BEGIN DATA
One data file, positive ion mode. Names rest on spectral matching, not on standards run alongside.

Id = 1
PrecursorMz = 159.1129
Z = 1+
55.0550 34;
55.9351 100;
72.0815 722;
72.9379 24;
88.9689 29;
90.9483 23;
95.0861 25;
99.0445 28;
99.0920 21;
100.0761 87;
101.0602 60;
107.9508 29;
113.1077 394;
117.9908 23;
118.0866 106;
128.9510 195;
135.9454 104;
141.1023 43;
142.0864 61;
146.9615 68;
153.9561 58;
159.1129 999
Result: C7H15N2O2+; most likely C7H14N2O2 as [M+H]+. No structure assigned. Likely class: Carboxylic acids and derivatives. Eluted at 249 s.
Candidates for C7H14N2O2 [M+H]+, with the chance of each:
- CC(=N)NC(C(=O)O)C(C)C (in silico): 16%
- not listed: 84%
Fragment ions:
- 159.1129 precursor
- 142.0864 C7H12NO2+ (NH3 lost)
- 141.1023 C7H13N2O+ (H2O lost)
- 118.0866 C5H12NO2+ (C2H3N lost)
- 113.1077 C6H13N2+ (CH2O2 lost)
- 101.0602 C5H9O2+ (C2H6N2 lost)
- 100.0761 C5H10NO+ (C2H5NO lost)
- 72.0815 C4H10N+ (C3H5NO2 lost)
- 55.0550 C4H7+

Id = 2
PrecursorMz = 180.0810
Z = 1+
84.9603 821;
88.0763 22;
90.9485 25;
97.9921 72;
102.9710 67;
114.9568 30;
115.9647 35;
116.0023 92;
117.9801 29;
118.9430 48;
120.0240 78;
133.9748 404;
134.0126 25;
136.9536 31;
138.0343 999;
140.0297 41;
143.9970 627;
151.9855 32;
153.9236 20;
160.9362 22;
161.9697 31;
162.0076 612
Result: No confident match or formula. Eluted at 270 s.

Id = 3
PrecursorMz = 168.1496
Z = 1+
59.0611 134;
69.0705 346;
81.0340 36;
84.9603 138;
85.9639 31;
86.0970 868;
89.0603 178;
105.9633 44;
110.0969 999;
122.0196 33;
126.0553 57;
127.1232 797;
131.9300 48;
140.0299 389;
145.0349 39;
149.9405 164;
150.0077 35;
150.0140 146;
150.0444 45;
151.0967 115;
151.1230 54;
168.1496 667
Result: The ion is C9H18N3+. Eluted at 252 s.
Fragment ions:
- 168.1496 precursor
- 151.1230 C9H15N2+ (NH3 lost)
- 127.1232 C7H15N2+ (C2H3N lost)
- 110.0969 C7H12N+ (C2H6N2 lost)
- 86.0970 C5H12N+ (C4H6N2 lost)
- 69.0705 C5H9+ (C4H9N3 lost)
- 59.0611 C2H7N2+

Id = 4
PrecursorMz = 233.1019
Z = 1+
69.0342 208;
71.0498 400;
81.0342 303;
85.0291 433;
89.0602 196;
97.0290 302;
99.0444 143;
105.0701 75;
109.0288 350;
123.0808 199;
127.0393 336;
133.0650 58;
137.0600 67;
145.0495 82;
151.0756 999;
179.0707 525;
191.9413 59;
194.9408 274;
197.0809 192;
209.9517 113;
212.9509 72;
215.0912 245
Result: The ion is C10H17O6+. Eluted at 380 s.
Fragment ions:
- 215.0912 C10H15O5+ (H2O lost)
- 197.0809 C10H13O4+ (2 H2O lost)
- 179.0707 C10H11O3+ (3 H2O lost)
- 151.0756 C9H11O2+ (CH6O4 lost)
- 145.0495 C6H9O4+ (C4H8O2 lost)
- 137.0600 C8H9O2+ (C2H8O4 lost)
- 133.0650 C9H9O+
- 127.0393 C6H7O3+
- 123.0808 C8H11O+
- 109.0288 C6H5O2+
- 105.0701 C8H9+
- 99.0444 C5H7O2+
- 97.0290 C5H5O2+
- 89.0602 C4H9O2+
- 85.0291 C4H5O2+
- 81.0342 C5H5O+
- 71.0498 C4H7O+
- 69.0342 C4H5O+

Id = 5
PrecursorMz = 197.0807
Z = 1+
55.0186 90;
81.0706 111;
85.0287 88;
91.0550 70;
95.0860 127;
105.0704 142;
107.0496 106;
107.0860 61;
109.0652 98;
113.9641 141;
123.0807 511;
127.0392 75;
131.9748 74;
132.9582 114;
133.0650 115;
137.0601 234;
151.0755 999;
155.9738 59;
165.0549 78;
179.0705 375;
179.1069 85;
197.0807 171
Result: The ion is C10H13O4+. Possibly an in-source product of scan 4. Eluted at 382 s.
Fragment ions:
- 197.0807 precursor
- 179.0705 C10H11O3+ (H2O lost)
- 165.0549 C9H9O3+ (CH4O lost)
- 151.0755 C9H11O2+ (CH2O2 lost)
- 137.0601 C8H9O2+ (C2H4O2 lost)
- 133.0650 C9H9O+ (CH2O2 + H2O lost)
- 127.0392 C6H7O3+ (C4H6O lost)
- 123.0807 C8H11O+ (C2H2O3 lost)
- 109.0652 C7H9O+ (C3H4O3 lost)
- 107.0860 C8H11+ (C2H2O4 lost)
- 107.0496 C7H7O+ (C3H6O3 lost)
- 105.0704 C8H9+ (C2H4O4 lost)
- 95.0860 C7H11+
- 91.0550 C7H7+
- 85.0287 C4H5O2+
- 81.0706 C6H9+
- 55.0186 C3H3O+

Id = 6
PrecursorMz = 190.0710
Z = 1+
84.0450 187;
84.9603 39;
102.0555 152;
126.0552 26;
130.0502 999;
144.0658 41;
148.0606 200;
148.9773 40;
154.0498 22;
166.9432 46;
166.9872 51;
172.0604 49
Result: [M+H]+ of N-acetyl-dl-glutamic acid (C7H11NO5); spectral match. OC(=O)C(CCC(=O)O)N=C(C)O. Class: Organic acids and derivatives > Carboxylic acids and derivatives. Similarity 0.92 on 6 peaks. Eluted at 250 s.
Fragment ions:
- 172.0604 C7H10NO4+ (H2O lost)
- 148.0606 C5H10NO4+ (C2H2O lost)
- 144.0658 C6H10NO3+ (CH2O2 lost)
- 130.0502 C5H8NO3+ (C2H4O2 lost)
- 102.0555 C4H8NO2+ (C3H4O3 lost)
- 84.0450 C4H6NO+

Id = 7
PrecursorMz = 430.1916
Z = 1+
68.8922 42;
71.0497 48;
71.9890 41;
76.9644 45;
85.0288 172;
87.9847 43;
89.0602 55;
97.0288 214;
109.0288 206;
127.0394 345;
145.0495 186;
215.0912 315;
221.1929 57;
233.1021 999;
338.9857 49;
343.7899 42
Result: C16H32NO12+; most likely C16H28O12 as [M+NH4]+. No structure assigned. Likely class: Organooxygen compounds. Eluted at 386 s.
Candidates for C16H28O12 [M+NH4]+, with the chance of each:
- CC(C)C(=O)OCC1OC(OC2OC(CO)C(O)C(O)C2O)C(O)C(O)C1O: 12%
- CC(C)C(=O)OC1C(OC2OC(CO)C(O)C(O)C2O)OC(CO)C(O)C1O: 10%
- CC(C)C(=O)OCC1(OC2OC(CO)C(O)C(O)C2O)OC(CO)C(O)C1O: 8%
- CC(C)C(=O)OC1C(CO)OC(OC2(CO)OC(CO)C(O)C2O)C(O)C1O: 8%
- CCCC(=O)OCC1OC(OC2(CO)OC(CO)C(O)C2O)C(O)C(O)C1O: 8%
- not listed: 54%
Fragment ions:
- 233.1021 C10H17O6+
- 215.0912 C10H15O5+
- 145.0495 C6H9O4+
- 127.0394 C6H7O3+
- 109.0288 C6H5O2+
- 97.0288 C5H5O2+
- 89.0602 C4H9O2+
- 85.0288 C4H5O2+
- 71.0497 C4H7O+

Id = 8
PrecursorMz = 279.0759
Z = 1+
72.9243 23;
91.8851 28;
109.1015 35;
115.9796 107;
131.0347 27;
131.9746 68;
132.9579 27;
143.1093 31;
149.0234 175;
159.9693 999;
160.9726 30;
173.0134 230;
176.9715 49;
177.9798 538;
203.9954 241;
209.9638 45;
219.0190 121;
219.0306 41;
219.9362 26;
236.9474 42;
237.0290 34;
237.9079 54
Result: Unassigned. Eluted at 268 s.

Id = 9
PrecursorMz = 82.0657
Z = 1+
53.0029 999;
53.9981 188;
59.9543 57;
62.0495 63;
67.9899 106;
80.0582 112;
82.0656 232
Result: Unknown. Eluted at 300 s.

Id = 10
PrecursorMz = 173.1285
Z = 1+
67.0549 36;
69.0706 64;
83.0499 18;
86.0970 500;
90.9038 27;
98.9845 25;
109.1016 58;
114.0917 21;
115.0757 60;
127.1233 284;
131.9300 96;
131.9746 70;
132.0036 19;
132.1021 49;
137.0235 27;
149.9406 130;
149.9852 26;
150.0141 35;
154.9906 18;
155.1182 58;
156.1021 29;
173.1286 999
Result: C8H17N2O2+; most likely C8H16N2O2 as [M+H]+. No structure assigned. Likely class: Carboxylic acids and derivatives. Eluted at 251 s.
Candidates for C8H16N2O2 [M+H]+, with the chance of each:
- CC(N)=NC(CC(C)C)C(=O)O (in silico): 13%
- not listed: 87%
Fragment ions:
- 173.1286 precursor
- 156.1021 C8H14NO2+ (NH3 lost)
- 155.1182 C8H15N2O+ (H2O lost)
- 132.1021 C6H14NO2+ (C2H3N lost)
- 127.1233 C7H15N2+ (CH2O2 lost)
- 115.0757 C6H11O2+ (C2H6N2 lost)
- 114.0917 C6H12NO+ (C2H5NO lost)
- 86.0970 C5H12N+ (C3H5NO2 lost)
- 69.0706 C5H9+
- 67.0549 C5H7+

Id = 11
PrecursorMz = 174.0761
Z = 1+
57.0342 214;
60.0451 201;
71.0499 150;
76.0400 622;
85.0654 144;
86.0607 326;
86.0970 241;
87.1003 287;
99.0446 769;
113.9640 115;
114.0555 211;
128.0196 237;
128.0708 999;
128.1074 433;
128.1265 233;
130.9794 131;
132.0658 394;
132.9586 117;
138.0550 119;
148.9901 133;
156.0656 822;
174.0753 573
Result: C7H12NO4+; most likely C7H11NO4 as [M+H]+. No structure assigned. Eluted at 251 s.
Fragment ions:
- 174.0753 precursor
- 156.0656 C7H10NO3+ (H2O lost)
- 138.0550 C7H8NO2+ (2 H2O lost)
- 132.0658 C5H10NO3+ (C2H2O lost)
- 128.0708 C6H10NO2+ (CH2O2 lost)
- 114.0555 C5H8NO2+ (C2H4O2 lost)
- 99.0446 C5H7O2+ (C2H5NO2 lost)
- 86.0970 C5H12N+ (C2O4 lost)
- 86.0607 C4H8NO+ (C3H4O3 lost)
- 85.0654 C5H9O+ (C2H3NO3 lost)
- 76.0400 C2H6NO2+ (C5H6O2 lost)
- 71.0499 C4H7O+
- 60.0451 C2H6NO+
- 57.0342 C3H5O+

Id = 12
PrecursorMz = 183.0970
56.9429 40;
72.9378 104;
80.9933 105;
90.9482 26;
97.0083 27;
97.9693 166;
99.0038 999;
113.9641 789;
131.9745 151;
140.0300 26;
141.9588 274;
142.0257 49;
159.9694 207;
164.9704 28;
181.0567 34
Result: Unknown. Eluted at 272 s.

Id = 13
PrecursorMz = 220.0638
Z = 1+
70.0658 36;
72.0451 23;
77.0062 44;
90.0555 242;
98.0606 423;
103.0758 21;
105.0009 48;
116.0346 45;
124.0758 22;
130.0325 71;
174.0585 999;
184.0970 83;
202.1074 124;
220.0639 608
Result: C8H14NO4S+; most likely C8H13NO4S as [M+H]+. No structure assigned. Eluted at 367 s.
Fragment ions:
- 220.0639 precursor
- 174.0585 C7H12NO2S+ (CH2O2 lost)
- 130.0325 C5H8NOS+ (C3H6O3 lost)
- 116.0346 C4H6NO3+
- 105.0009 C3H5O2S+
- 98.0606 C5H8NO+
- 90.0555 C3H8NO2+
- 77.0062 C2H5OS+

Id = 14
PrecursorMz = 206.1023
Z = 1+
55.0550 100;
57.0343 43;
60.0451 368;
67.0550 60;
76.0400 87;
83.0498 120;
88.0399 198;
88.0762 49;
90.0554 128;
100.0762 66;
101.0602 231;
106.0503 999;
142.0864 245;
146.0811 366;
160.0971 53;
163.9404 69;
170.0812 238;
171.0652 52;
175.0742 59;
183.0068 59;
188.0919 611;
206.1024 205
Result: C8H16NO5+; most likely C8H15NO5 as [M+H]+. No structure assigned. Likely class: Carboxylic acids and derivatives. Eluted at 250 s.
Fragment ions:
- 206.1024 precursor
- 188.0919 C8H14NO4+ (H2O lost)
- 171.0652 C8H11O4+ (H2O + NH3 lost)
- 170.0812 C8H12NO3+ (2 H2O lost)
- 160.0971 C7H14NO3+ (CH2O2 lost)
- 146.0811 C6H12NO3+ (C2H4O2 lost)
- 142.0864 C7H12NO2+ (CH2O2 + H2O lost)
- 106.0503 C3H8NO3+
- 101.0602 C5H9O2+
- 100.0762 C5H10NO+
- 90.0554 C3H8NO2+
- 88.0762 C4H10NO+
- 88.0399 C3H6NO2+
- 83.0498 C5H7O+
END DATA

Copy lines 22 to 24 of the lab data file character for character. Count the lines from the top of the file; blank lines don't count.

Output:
141.1023 43;
142.0864 61;
146.9615 68;